Monday, November 30, 2009

Using Transparency and Translucency in Books

Above: A look at some of the translucent pages layered together.

In my last post, I mentioned that I am using vellum for many of the pages in this book. I thought I would explain my thinking and the intent behind this choice.

Working in ceramics, I could make any shape or form (within the limits of my skills, of course!) that made sense for the idea I wanted to communicate. So in choosing to limit myself to the book form, the particular structure and materials employed are inherent to the meaning of the work. At this stage, I'm not planning for the book I'm making for the Book*Art*Object project to have any ceramic parts. Incorporating porcelain or other clay has to make absolute sense, and not be about working with clay because that's "what I do".

It doesn't take long working in the book arts to come across the scholarly contributions of Keith Smith to the field. In addition to five volumes of practical binding techniques, he has also published a number of titles exploring more theoretical concerns of using the book as a vessel of expression. Eventually I hope to own the entire collection, but late last year I picked up a second hand copy of "Structure of the Visual Book" (1994).

I have to confess that I am nowhere near finished reading this book in its entirety. It isn't that it is heavy going or difficult to understand. It's just that there is so much to consider and experiment with, that I haven't got far. It is certainly a book that you can dive into, to read what Smith has to say about say, blank pages, and although my plan is to read the book from front to back eventually, I can see there will be sections of particular relevance to the way I work, that I will return to again and again. If you never had a look at this book, I really recommend it.

Early in the introduction, Smith talks about using transparent materials as pages. For me, after working with porcelain, the concept of transparency bounces back and forth, in my head anyway, with translucency. Most ceramics are static objects, so working with books, the whole idea of "turning pages" and the power and meaning in this fundamental action is still very exciting to me. The act of page-turning represents the passing of time in the work, and if the page is made from a transparent or translucent material, then it seems to me to imply the way the past and the future can impinge on the present, if we let them.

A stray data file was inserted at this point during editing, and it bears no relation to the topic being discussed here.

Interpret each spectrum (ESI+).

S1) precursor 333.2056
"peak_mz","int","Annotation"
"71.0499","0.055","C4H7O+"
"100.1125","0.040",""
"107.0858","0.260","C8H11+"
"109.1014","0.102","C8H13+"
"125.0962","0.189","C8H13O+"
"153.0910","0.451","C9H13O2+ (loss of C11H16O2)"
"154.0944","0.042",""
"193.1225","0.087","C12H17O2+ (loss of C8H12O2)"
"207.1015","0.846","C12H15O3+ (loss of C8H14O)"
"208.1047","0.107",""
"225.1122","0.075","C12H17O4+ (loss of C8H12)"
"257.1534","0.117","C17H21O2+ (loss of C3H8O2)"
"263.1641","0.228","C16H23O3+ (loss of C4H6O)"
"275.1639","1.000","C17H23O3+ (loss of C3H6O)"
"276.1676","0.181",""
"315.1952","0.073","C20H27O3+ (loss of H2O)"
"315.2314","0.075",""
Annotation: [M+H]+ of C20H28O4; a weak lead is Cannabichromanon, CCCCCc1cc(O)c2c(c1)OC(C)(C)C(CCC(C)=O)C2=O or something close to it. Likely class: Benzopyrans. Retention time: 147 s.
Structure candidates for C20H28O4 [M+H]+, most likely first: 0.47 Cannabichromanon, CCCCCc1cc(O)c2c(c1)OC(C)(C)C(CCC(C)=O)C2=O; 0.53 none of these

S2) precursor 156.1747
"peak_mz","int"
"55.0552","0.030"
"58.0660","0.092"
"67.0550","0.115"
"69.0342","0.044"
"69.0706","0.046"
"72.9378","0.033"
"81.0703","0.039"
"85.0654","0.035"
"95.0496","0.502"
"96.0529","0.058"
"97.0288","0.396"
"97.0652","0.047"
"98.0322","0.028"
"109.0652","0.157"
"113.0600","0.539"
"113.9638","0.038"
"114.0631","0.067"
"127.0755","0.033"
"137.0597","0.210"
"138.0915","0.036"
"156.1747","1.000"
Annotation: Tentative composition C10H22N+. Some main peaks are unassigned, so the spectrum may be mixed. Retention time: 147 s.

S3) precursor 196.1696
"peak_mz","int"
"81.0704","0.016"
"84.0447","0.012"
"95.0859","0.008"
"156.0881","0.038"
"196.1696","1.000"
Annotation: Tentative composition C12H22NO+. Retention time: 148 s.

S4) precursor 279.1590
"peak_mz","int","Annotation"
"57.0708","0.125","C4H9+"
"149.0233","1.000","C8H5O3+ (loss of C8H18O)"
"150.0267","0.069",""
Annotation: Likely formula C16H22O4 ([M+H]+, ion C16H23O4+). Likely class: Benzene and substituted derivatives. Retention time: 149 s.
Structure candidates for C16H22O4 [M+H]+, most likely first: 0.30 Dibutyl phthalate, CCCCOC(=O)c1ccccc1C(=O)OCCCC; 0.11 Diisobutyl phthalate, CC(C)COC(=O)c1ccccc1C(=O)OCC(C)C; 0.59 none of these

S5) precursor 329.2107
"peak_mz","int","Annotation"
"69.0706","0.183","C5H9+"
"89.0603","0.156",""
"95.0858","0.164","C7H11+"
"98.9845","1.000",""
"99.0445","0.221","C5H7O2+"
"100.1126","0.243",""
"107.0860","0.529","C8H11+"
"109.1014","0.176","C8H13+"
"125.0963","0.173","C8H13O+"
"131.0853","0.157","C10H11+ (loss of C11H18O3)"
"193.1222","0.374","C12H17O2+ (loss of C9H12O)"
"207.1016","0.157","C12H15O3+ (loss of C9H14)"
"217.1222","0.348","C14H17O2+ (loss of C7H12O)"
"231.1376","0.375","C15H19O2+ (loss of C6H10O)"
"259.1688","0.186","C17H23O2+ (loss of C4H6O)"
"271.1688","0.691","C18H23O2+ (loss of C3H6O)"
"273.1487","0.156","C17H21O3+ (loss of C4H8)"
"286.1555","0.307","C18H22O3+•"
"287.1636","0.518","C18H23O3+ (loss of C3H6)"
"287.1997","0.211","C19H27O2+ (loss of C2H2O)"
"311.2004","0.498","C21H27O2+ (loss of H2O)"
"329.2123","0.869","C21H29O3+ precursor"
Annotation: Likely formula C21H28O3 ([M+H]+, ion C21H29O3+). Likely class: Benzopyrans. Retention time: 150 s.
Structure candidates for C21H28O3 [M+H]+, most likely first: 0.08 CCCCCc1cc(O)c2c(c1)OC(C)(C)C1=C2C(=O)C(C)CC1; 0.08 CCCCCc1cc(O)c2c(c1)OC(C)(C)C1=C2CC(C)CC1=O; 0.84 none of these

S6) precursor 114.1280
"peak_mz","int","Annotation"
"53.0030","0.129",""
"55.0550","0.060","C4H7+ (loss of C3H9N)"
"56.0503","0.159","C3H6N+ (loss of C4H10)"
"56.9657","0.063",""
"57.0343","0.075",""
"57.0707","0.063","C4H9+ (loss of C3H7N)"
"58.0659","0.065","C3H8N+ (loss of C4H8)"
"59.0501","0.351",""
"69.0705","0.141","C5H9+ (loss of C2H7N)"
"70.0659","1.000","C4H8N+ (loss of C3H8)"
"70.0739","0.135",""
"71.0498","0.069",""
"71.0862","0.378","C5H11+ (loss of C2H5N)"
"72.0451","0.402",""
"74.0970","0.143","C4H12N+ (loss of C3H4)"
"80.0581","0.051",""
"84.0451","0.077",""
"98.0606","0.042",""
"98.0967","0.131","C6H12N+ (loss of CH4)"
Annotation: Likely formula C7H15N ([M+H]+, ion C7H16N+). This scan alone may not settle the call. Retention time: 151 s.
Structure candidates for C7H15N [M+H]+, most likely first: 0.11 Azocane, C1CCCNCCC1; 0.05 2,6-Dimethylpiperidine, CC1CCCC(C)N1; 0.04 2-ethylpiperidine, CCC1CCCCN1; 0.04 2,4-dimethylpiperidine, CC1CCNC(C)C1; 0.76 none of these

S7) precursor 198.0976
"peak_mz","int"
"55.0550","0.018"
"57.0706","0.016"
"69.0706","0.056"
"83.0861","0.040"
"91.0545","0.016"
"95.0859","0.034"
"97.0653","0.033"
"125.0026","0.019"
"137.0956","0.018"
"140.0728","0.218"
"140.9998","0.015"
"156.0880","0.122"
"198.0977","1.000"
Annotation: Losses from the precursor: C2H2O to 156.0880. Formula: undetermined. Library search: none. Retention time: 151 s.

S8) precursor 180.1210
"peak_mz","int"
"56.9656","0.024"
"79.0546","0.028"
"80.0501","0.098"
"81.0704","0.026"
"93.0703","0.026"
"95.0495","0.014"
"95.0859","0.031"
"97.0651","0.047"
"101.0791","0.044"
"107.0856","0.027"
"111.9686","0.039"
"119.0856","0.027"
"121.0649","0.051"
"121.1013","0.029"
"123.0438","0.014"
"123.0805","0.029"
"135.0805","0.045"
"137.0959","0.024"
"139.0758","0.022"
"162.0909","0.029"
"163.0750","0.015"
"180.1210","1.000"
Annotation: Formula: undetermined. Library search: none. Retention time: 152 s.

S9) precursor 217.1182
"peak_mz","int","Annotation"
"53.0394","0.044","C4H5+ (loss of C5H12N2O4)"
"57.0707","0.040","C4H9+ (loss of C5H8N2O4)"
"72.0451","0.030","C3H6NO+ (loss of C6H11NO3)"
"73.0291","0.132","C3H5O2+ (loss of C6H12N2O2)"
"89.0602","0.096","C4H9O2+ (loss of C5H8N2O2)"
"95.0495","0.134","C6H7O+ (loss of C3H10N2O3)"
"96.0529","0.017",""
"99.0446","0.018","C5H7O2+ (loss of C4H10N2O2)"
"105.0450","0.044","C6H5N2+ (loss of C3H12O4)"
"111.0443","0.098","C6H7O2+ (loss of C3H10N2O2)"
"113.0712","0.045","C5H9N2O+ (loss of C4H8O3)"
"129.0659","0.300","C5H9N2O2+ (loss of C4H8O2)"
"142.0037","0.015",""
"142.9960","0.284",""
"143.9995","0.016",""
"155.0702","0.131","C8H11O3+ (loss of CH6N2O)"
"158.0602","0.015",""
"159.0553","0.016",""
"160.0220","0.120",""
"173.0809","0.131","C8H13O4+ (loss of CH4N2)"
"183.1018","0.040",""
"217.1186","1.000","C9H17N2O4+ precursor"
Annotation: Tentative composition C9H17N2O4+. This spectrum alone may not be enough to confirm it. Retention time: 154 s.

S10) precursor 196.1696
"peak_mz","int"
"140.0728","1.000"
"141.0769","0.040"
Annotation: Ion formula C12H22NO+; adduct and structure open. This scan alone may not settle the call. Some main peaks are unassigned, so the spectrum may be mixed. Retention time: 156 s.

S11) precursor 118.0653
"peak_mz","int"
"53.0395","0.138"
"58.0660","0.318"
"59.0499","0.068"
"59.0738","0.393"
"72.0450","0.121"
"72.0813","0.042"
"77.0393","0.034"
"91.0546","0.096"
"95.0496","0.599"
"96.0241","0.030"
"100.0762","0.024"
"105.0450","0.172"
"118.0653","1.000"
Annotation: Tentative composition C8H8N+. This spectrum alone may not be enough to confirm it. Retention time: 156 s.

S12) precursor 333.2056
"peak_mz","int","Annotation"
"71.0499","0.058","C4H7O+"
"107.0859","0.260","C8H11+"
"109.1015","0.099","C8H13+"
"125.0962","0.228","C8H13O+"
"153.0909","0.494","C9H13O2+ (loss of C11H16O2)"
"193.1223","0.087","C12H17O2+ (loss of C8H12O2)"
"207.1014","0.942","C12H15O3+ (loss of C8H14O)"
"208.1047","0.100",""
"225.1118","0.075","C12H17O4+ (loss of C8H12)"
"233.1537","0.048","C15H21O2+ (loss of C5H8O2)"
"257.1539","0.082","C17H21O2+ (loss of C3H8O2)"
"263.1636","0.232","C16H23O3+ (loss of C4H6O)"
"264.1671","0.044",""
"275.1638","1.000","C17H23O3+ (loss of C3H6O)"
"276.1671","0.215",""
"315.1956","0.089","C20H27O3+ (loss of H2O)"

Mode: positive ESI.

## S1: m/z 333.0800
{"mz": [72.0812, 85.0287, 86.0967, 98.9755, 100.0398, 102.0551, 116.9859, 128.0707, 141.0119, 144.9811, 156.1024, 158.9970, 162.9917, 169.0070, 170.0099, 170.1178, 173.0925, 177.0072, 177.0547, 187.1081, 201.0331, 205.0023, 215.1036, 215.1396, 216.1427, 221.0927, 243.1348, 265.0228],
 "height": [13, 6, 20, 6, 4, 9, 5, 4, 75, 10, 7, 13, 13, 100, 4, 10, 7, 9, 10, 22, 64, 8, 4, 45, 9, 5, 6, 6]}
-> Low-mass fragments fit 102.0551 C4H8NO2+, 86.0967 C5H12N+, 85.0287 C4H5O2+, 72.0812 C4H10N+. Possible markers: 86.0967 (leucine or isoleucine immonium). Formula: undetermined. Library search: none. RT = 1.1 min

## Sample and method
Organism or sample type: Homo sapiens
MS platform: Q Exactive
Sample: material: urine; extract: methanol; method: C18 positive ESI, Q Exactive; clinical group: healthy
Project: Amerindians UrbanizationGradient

In his book, Smith talks about using a number of transparent pages in sequence to enable imagery to be built-up and torn-down again by the turn of the page. He also discusses the way a shadow will be cast by the page as it is turned, moving into and out of focus. Both of these seem to me to work well as metaphors for emotional turmoil, for the way we grieve and do the emotional-work that is required of us in order to deal with loss. I'm incorporating a mix of pages in my book, transparent, translucent and opaque and I'm hoping they will work together to suggest the stop-start confusion and growth that occurs at these times.

Above: Translucent pages layered together.

Sunday, November 22, 2009

Detail shots

With the heat we've been experiencing here this past week, I haven't been too well, so progress on my book has been slow. I have started printing the first digital pages, but that involves a lot of colour checking and testing, and I haven't really progressed since last Monday.

However, I am finding how beneficial Photoshop is for this type of project. Combining the layers function and with adjustments to the opacities allows me to move imagery backwards and forwards, and experiment with potential page orders. This satisfies some of my urge to keep up the momentum, but of course I'd rather be working with the actual pages.

Below are some detail shots of different orderings of pages. These are just tests - it may be that none of these are in the final book, in just this way. In case you haven't guessed, quite a number of the pages will be vellum, and therefore transparent. In my next post I'll write a bit about why I made this choice.

Monday, November 09, 2009

Book Art Object